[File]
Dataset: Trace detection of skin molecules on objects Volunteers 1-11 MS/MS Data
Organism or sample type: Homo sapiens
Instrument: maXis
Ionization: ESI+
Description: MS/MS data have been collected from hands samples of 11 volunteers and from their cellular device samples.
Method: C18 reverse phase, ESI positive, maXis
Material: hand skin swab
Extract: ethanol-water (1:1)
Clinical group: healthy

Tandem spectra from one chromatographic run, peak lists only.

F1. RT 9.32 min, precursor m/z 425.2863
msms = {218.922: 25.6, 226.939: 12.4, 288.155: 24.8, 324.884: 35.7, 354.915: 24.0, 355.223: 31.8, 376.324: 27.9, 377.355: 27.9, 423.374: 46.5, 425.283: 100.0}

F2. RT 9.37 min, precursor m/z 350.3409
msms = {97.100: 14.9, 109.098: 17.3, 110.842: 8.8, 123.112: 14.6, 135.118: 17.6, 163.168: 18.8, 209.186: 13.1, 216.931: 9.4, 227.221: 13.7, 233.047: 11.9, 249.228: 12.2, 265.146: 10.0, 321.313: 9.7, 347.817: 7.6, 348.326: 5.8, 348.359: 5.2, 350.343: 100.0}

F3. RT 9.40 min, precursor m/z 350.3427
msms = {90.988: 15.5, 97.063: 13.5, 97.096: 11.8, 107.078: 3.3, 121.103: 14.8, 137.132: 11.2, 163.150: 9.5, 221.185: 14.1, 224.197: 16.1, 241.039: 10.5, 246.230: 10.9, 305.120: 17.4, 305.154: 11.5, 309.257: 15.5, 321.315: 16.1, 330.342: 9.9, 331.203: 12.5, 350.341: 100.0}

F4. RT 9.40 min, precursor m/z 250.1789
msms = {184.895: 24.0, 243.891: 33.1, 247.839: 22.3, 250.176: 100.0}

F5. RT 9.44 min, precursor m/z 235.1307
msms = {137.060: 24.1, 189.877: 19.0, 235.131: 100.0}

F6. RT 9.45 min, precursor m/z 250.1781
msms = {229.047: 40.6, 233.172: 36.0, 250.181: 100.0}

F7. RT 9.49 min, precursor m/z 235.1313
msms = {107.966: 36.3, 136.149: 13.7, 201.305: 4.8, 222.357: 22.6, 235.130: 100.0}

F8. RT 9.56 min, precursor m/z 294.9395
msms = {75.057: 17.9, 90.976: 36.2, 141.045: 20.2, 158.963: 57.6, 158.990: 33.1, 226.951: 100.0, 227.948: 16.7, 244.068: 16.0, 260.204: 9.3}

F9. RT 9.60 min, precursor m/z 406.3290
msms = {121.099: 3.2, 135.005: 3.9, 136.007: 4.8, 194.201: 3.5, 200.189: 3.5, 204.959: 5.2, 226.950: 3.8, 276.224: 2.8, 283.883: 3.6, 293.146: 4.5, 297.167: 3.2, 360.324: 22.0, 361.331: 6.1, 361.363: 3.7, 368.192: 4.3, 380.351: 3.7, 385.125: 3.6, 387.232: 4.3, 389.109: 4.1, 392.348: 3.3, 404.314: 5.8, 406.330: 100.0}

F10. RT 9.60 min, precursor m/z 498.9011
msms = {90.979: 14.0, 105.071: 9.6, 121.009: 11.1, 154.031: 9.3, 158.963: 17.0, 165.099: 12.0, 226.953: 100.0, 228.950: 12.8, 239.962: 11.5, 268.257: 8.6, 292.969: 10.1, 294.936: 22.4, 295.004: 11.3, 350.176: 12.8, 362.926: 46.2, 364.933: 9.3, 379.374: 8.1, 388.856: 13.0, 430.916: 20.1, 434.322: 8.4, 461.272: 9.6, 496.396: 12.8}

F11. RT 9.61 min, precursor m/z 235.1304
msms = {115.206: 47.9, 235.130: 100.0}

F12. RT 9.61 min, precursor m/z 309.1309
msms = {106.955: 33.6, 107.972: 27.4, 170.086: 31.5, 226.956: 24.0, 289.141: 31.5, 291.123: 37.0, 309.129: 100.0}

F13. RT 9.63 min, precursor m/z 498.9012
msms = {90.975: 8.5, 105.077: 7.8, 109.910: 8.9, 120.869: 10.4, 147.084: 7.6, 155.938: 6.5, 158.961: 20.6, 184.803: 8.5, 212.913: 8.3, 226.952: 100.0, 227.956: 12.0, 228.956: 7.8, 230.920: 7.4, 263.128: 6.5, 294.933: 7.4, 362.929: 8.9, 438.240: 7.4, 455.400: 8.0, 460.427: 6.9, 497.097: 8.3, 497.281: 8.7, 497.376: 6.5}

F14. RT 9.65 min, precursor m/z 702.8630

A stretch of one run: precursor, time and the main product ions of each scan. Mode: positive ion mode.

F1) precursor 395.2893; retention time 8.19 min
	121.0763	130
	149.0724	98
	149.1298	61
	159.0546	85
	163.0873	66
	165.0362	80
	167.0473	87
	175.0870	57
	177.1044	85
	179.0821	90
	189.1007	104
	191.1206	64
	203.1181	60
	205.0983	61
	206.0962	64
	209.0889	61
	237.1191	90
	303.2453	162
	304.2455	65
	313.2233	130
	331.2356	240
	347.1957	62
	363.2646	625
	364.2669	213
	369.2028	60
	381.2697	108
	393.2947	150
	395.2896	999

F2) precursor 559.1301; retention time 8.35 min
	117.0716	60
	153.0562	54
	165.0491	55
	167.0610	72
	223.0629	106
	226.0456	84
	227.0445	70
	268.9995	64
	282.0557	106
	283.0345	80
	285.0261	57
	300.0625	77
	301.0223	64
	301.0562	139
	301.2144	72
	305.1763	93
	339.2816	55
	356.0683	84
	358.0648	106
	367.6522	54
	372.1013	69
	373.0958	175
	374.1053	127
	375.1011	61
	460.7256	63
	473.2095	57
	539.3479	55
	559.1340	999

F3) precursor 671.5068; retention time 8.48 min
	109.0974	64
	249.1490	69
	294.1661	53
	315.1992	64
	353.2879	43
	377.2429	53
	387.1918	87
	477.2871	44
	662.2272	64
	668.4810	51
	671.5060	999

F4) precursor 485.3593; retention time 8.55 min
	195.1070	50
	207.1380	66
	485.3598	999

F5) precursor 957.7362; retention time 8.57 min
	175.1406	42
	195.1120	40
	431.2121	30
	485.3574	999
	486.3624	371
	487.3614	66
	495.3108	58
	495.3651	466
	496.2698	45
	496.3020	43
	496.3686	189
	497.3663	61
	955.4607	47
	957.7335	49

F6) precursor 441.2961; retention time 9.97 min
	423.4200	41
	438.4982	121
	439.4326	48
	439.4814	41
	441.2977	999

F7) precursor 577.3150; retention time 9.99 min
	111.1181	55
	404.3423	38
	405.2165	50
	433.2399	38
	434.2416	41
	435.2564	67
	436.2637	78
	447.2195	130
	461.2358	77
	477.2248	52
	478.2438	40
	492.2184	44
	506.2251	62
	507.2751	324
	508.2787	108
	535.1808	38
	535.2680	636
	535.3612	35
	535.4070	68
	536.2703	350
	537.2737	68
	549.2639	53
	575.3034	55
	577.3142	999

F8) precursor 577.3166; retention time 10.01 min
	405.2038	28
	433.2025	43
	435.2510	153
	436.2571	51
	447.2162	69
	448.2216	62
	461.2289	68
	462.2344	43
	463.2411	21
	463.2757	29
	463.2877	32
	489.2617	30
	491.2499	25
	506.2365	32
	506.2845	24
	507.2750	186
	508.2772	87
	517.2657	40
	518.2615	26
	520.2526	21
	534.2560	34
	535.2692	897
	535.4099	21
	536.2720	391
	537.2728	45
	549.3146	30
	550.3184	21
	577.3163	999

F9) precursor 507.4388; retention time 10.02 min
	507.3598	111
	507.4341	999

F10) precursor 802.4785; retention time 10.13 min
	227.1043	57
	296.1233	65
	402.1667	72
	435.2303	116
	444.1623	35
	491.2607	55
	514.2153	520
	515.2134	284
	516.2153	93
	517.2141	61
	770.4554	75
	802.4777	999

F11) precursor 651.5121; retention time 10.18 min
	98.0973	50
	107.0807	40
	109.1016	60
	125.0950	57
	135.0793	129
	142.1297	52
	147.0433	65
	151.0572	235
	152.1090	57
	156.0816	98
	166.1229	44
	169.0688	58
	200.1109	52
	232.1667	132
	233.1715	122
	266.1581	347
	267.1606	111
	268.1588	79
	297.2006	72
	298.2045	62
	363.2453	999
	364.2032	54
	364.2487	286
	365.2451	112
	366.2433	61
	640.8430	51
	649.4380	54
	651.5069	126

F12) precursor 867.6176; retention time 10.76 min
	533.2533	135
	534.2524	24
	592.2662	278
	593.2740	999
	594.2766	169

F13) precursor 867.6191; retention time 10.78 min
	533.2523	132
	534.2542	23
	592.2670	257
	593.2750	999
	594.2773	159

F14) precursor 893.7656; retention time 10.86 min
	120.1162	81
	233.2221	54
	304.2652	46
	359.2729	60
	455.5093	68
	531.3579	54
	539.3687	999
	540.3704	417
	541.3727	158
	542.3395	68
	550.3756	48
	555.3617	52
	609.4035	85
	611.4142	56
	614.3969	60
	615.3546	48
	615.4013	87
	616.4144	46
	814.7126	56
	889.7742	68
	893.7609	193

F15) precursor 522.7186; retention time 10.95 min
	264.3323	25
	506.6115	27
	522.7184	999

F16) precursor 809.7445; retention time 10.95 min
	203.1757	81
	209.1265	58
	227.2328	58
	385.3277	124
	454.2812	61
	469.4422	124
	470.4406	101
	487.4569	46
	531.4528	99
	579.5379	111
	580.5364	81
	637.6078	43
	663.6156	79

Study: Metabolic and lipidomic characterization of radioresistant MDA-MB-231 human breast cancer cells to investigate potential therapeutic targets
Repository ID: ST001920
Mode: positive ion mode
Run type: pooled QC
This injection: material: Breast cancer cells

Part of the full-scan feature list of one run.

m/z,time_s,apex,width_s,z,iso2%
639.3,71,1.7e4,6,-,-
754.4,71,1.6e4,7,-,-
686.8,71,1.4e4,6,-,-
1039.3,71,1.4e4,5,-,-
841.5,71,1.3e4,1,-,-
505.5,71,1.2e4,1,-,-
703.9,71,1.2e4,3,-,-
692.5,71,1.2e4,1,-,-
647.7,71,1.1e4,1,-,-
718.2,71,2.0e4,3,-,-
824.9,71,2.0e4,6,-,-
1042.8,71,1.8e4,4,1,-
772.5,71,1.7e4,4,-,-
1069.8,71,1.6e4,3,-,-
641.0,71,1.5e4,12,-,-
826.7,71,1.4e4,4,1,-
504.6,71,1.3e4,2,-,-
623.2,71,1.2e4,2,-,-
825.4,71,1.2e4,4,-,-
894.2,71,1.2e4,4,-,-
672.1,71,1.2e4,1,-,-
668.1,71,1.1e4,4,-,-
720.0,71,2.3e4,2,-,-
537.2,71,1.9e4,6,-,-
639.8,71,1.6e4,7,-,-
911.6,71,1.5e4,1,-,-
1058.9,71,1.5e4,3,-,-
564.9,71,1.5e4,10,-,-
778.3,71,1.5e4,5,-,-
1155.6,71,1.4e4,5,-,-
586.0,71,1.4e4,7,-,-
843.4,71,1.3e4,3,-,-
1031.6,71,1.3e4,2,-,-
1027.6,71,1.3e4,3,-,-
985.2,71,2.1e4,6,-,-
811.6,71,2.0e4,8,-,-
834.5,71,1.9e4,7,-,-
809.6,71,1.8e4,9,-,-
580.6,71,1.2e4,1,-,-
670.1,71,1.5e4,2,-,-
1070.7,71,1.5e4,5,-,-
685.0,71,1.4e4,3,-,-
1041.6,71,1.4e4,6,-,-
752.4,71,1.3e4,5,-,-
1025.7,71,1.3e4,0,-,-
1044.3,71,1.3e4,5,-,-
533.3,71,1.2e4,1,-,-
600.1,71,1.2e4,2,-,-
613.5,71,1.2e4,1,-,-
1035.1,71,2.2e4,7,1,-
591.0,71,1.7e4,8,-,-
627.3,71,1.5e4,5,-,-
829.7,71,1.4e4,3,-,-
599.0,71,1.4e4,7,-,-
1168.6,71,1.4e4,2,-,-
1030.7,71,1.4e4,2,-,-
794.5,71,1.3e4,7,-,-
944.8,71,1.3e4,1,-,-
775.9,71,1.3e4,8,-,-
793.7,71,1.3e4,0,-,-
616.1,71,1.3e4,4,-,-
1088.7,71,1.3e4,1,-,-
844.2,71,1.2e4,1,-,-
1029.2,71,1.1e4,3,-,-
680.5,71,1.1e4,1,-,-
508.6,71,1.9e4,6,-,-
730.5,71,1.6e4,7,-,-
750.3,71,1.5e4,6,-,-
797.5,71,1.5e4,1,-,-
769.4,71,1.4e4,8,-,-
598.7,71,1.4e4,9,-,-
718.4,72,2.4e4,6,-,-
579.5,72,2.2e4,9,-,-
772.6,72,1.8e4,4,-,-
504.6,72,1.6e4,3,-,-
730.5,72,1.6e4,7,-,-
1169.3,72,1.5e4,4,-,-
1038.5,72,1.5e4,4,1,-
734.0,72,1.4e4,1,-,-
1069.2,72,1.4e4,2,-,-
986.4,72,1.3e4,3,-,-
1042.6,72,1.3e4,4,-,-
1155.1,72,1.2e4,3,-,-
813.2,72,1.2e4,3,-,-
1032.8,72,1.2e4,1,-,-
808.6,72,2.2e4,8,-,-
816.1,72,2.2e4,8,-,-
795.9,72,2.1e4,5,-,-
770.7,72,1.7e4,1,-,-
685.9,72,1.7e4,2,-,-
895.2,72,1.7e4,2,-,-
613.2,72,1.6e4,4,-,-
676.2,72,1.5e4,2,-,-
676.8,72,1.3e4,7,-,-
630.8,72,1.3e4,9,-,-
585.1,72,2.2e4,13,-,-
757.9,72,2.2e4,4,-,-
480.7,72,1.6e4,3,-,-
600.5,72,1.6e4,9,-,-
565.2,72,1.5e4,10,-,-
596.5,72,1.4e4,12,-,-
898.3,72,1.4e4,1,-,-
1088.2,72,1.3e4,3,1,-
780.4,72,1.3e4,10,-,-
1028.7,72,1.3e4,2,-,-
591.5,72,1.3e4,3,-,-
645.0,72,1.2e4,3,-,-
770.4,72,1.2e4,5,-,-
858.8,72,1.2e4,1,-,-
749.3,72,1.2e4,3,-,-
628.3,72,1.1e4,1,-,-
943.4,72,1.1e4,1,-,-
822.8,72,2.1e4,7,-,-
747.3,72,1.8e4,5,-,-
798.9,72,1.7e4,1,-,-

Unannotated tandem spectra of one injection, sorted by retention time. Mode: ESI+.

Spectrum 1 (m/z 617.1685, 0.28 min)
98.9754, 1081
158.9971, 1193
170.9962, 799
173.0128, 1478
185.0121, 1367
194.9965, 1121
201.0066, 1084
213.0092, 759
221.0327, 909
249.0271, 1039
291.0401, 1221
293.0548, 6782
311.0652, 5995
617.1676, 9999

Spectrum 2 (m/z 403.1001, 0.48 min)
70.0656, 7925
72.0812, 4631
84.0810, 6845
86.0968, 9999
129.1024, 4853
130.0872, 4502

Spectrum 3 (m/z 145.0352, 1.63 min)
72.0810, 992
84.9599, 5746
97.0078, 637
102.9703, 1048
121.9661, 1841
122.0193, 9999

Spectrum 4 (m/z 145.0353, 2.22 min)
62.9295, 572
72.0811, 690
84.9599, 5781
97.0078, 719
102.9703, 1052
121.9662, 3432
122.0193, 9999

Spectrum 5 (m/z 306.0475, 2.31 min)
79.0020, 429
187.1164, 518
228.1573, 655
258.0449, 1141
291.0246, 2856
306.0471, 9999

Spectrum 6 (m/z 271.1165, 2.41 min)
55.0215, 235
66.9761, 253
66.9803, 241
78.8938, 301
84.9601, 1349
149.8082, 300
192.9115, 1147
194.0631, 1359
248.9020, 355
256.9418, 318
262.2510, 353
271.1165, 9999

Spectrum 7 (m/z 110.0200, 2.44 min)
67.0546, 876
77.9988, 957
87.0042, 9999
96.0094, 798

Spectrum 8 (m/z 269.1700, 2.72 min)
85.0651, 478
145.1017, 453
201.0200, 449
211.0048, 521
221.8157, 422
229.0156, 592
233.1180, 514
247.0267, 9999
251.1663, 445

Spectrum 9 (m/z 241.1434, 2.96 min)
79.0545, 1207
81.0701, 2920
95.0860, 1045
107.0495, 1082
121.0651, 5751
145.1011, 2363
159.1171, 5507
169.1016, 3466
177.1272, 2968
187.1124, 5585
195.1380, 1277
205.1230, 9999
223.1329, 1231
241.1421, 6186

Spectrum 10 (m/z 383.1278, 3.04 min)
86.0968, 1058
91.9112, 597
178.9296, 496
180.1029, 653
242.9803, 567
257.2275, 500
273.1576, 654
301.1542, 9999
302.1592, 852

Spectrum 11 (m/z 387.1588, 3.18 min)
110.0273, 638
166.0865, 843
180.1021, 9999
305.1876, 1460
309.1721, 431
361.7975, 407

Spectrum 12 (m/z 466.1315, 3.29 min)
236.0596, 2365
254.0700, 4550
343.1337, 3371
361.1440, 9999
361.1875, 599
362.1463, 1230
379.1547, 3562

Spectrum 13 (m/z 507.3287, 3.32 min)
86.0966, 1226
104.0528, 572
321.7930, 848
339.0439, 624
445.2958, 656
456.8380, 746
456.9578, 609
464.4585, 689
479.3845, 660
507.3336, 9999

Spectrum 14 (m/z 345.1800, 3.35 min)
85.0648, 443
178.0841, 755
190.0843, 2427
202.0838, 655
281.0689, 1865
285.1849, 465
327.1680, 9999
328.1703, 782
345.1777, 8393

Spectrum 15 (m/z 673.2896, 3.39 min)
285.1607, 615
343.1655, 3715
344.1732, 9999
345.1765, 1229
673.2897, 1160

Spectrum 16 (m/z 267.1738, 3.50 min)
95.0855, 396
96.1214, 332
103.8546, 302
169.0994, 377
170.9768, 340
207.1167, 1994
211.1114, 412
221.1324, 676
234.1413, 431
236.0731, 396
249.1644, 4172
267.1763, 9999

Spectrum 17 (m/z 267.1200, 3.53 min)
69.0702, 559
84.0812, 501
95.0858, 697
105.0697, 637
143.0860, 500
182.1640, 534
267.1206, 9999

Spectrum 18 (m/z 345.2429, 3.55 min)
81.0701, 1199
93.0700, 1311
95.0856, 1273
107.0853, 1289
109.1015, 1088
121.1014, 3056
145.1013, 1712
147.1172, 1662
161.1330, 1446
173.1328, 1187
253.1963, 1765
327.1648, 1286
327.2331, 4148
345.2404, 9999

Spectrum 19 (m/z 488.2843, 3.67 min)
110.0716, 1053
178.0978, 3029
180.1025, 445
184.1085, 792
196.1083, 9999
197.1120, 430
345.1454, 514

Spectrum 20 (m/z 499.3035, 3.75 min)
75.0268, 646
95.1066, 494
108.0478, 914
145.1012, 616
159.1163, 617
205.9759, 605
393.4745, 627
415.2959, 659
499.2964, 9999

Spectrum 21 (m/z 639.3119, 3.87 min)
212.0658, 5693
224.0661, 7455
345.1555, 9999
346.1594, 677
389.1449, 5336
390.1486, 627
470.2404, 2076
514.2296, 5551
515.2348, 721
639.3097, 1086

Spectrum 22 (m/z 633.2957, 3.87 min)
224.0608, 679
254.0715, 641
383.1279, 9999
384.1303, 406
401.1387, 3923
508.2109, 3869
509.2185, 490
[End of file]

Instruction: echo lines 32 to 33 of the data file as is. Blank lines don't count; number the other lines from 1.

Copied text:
msms = {115.206: 47.9, 235.130: 100.0}

F12. RT 9.61 min, precursor m/z 309.1309